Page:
In Conversation With Designers of The YouTube Music Legacy Series: Fashion X Music ft [@BenjartWorld], [@KASE_TP], [@TheTribe07]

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YouTube Music and Westfield London are joining forces to champion the very best in Black British fashion and music in a new livestream today at 19.00 GMT.

Hosted by presenter and DJ Henrie Kwushue, the stream will showcase six Black British designers and their collections through runway shows, live performances from some of the UK’s most exciting artists, and behind the scenes interviews, giving insights into the inspiration behind each of the collections and what being a Black British designer in 2020 truly means.

Leading up to the livestream on GUAP TV tonight, we spoke to some of the designers to gain some more insight on what went into their collections, the future of fashion and music and the legacy they are hoping to leave.

Benjart

Benjart is a British streetwear brand founded by Benjamin, most popularly known for their extensive range of tracksuits.

Please tell us a bit about yourself and where you’re based

My Name is Benjamin, Director/ owner of Benjart. Currently, we are based at our HQ In Hertfordshire, however the company was born and raised in the London borough of Brent, NW London.

Tell us about something random that inspired your latest collection?

The virus for sure! Corona Virus and the lockdowns have had a direct impact on how we have been releasing products and the structure of our drops. With the stores closed we believe that we had a duty of care to provide our existing and prospective customers with essential pieces matching the mood of the current climate. Darker tones and constant drops have been a thing of 2020 for us. Once things open back up we hope to be able to resume regular programming!

What do you think the future holds in terms of collaborations between fashion and music brands?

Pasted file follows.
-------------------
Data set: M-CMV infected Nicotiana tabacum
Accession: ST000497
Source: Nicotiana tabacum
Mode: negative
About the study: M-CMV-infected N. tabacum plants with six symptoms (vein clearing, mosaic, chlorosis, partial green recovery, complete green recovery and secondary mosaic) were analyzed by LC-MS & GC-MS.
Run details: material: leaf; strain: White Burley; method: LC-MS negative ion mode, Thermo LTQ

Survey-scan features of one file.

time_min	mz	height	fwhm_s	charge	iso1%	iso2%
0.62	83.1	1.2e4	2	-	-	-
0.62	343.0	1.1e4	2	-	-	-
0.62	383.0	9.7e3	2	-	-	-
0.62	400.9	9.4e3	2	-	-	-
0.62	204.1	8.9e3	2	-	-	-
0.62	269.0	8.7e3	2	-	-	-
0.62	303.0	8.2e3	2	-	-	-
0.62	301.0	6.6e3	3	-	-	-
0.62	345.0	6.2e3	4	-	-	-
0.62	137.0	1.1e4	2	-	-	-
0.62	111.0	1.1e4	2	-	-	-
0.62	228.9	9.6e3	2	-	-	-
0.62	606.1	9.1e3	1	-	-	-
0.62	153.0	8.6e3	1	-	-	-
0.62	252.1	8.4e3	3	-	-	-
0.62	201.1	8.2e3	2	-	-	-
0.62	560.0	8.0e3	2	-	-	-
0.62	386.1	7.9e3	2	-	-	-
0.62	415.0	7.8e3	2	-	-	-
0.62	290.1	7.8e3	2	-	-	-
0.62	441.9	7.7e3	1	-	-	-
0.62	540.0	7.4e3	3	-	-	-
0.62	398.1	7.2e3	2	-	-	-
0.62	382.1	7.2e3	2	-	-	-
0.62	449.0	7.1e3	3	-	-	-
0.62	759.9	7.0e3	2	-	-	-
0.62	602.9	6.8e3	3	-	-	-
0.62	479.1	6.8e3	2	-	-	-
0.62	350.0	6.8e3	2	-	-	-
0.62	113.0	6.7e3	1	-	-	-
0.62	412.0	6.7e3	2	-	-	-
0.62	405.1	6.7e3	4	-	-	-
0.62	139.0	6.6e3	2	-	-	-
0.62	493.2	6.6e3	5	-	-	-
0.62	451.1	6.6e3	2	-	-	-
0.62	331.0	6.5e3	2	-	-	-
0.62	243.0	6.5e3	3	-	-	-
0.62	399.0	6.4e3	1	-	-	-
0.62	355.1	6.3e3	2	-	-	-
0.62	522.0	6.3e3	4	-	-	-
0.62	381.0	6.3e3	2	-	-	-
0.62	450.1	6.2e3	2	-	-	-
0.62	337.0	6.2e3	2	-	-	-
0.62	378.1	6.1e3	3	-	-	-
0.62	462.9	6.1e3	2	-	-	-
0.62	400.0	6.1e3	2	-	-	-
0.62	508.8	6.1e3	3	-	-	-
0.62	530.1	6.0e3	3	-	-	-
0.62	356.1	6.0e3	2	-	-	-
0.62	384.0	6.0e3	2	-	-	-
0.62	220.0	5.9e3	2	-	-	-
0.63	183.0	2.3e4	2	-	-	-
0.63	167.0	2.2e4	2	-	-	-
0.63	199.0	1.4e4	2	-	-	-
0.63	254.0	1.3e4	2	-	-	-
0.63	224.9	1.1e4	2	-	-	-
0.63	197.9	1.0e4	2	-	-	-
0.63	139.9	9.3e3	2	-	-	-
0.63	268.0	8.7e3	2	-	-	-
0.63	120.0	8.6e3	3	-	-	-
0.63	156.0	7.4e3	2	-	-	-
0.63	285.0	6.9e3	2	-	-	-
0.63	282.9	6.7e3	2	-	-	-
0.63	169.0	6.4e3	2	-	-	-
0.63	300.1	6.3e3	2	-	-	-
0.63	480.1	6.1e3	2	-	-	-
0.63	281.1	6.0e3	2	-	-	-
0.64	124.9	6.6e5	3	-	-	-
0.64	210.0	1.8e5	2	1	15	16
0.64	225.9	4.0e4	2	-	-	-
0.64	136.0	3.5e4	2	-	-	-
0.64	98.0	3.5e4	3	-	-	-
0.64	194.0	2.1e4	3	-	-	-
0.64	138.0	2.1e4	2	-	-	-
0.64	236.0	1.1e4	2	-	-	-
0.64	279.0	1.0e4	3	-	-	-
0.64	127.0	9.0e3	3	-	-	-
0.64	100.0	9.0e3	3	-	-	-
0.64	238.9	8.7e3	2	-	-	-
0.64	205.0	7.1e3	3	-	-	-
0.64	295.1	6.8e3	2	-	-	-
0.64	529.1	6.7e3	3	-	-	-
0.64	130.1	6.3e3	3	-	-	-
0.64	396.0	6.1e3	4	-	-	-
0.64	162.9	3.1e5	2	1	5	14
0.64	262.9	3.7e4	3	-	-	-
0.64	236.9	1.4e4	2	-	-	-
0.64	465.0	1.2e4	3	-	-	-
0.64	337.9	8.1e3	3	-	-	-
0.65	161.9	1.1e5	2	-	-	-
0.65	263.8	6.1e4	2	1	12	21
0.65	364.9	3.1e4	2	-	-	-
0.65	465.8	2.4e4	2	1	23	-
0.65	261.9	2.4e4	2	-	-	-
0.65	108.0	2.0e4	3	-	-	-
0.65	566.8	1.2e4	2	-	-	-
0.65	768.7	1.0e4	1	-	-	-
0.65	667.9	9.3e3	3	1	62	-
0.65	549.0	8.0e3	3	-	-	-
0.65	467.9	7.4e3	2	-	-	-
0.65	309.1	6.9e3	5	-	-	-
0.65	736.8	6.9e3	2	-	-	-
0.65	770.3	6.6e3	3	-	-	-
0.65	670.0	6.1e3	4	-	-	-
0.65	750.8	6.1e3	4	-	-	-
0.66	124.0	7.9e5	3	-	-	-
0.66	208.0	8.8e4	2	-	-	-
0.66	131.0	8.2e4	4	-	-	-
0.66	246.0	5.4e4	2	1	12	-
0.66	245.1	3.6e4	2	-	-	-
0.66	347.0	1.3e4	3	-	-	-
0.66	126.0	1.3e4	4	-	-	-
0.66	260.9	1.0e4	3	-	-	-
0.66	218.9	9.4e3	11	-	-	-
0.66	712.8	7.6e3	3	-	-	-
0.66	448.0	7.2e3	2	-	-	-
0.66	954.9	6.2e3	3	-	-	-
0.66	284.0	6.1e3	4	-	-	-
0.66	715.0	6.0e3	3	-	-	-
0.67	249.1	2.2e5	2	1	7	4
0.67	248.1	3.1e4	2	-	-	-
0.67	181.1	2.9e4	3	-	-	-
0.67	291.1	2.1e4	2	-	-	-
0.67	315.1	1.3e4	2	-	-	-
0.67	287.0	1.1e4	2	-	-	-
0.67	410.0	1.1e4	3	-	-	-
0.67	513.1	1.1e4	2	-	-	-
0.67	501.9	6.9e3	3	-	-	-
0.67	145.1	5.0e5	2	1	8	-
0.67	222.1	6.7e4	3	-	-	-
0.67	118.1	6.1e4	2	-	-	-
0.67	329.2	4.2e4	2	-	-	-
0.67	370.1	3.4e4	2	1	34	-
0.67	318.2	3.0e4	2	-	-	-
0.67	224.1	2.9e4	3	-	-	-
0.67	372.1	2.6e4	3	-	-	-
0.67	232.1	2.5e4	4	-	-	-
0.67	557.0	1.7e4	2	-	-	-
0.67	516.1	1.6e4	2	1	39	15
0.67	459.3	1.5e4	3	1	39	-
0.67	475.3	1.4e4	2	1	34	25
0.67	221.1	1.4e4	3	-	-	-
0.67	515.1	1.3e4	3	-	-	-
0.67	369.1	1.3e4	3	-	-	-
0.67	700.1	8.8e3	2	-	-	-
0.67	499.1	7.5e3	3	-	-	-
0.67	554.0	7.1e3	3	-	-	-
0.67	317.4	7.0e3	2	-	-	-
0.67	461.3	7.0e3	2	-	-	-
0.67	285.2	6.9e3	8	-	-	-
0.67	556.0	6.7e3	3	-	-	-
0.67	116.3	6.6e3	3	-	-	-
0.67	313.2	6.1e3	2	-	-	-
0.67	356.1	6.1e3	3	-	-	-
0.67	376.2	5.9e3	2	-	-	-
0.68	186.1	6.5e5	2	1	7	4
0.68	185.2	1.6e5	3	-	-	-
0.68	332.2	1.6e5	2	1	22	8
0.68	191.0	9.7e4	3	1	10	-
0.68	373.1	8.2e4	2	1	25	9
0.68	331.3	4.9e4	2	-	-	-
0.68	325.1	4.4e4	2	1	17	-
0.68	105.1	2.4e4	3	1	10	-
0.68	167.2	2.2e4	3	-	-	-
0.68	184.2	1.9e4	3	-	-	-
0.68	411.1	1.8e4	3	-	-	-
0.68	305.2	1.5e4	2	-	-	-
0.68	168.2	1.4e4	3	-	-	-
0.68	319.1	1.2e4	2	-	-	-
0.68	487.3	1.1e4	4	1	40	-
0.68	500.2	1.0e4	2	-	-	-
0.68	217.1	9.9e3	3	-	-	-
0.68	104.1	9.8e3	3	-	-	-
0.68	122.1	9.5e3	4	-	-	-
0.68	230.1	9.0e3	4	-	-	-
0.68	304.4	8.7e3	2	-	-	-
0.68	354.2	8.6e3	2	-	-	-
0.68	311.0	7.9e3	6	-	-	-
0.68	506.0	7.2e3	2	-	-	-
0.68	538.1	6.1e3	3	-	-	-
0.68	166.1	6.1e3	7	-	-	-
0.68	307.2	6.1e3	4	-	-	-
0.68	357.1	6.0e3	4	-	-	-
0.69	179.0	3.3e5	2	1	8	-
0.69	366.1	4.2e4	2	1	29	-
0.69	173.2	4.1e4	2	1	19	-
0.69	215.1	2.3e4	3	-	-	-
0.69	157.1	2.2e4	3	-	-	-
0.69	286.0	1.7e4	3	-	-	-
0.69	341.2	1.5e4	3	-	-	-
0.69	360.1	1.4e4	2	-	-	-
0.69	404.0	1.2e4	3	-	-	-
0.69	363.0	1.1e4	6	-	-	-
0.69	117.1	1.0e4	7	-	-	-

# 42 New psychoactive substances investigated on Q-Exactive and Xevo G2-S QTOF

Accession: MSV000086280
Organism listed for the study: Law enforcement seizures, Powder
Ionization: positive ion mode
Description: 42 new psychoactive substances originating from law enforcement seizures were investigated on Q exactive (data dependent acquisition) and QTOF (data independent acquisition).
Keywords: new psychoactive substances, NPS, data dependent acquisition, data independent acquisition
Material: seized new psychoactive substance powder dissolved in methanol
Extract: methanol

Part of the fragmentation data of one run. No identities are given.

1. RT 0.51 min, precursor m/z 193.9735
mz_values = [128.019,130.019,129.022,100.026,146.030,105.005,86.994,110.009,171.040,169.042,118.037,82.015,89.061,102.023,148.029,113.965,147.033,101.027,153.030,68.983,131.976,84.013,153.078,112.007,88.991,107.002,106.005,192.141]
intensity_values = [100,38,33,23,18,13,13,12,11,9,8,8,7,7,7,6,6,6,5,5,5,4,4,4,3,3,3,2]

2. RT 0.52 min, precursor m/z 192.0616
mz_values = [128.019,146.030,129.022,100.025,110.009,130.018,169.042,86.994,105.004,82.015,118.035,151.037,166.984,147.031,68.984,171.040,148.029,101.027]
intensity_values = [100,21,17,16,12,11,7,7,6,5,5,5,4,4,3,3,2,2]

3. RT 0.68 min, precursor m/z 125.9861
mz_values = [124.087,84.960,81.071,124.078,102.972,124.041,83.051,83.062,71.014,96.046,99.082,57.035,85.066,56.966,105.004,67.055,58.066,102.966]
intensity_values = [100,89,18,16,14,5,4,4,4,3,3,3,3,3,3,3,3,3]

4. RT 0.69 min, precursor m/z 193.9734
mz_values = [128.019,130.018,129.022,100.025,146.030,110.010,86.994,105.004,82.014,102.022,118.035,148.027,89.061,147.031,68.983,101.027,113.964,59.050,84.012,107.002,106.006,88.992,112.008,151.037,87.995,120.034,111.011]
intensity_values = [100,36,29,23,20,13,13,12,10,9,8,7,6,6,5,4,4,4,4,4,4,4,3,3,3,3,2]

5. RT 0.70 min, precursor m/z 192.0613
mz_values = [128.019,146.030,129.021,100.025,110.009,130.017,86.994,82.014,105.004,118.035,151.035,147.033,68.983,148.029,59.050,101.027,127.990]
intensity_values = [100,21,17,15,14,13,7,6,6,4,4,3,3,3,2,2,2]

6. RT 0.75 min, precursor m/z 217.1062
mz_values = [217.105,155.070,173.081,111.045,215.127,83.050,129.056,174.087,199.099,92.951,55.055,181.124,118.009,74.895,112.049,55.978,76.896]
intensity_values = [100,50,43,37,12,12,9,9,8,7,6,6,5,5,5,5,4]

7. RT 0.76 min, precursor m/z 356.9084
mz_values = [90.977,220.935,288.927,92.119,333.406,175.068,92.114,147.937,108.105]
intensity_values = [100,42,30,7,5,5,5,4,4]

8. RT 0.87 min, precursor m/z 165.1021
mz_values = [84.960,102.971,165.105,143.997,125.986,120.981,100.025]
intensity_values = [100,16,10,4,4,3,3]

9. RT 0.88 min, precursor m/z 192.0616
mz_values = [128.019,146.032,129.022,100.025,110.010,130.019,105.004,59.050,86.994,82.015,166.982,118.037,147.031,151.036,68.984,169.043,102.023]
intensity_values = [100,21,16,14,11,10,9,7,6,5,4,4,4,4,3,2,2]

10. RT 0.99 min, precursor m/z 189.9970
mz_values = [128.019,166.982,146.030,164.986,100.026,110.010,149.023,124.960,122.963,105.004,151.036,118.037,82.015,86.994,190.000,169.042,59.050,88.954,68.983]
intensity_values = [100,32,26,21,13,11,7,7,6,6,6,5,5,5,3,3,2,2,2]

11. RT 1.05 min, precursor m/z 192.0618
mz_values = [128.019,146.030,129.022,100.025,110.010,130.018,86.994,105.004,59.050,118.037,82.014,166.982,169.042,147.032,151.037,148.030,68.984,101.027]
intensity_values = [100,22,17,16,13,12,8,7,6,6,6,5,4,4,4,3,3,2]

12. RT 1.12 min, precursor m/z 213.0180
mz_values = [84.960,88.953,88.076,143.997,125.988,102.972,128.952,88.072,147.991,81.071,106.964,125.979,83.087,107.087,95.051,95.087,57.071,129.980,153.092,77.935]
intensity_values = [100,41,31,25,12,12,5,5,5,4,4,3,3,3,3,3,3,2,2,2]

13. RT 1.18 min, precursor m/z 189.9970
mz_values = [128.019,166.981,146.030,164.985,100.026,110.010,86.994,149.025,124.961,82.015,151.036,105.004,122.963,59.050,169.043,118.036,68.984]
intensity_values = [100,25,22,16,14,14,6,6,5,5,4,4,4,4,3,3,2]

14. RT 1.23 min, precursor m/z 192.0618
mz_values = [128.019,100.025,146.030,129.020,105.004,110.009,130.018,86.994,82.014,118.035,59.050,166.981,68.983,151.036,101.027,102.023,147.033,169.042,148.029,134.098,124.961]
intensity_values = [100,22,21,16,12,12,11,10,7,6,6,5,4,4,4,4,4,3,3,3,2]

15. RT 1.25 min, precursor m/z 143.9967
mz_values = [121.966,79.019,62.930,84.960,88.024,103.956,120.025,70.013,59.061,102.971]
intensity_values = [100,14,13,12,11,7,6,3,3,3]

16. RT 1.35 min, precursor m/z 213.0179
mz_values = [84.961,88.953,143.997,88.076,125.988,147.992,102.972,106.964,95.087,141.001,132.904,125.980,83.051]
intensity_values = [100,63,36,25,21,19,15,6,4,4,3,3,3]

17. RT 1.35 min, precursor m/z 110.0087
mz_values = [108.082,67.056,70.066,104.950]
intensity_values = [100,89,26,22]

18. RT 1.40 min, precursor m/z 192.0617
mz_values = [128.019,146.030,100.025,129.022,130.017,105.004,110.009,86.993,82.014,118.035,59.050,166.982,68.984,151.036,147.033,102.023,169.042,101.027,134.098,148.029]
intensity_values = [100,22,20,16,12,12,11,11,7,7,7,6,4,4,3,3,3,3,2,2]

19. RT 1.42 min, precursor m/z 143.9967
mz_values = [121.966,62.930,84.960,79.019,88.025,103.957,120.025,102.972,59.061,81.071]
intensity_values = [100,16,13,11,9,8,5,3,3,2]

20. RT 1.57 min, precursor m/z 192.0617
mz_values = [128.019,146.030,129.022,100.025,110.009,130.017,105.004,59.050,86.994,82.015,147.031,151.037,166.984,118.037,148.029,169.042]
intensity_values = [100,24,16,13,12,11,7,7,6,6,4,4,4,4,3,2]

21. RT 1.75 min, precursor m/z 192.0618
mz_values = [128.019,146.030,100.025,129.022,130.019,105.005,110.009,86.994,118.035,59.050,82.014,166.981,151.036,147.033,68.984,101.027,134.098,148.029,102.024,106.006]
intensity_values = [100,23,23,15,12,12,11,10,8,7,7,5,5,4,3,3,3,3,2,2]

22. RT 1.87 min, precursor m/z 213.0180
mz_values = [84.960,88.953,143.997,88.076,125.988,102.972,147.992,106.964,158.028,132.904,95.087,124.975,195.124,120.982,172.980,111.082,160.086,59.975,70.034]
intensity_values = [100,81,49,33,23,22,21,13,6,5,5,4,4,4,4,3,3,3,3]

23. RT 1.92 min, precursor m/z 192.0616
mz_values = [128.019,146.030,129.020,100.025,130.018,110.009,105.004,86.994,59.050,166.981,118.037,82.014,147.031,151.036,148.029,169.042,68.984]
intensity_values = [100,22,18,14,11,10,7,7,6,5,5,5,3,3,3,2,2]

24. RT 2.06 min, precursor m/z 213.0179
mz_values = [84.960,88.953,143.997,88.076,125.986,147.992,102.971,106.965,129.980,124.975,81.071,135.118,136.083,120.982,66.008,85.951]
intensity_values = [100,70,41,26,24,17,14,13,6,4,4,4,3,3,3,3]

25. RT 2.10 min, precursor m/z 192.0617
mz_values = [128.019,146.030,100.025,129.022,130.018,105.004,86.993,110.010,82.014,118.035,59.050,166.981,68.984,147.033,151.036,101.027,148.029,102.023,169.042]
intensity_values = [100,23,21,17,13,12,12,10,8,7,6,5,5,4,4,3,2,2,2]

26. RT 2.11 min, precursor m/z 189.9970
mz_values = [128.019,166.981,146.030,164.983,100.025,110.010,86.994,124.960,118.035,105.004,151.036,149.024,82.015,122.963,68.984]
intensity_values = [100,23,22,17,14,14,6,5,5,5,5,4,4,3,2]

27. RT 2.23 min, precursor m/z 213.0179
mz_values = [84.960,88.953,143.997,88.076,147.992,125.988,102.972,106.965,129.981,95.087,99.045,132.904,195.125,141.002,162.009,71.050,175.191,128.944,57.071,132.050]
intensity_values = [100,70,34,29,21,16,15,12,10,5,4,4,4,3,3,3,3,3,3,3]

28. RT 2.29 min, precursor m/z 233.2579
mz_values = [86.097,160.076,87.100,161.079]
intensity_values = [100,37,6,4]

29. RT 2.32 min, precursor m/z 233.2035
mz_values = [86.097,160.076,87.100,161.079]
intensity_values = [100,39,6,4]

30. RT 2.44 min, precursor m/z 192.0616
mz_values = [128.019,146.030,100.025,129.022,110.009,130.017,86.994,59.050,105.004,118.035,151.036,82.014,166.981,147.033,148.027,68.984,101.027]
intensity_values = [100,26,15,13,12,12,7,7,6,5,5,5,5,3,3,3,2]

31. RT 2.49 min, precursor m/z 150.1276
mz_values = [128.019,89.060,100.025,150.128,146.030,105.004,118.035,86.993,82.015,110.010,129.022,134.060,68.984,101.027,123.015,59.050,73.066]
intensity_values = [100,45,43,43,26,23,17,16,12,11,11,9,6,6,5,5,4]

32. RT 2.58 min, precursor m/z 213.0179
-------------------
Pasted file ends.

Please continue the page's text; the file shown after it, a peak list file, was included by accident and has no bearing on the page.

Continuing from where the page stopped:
There’s a massive future for it! British street fashion is just at its beginning stages, when we began 13 years ago there were only 3/4 brands, now there are hundreds if not thousands! The fusions / collaborations with the music scene will keep coming and I expect to see more unique and unorthodox mergers with brands and artists such as the Youtube legacy event. Amazing stuff!

What legacy would you like to leave with your brand? 

The blue print! I  think we are living out the legacy as we speak, a £100 start up turned into a fully fledged fashion operation turning over 7 figures annually whilst remaining 100 percent independent. Benjart’s legacy is the blueprint, the proof that the UK street fashion dream is achievable.

What does being a Black British designer in 2020 mean to you? 

Being a Black British designer in 2020 means a lot to us. It’s our culture, our influences, our style, literally everything that we do embodies Black Britain. We are a product of the Windrush generation! Our brand was born from a traditionally Black area and grew with the support of our local community.

Being a Black designer in 2020 also means creating your own eco system and operating outside of the scope of the mainstream fashion scene. What was once seen as a disadvantage to us we now see as the perfect opportunity to navigate and grow through the times without having to follow the traditional fashion cycle fashion brands are required to follow. 

Son’s of the First Tribes

Son’s of the First Tribes, also known as SOFT, is conceptual, creative lifestyle brand which has gained a cult following over the last few years. Founded by Moshood and Femi, SOFT is all about building a culture that people can feel a part of which has been translated into a monochromatic black palette for the brand with the occasional accent, reflecting a uniform, collective style.

Please tell us a bit about yourself and where you’re based

My name is Mosh Balogun and I am a Conceptual Designer & Strategist. I’m from South East London but my workstation is in the Whitechapel area of East London.  

Tell us about something random that inspired your latest collection?

The collection had two points of inspiration. The first was me staring at the display picture for the World Health Organisation, you know the profile that just randomly decided to move into your activity page on instagram. The second piece of inspiration came when I got the phone call about the Youtube and Westfield project. I’d just come back from holiday and that was still on my mind because I decided that I was going to make the collection a capsule of holiday essentials. 

What do you think the future holds in terms of collaborations between fashion and music brands?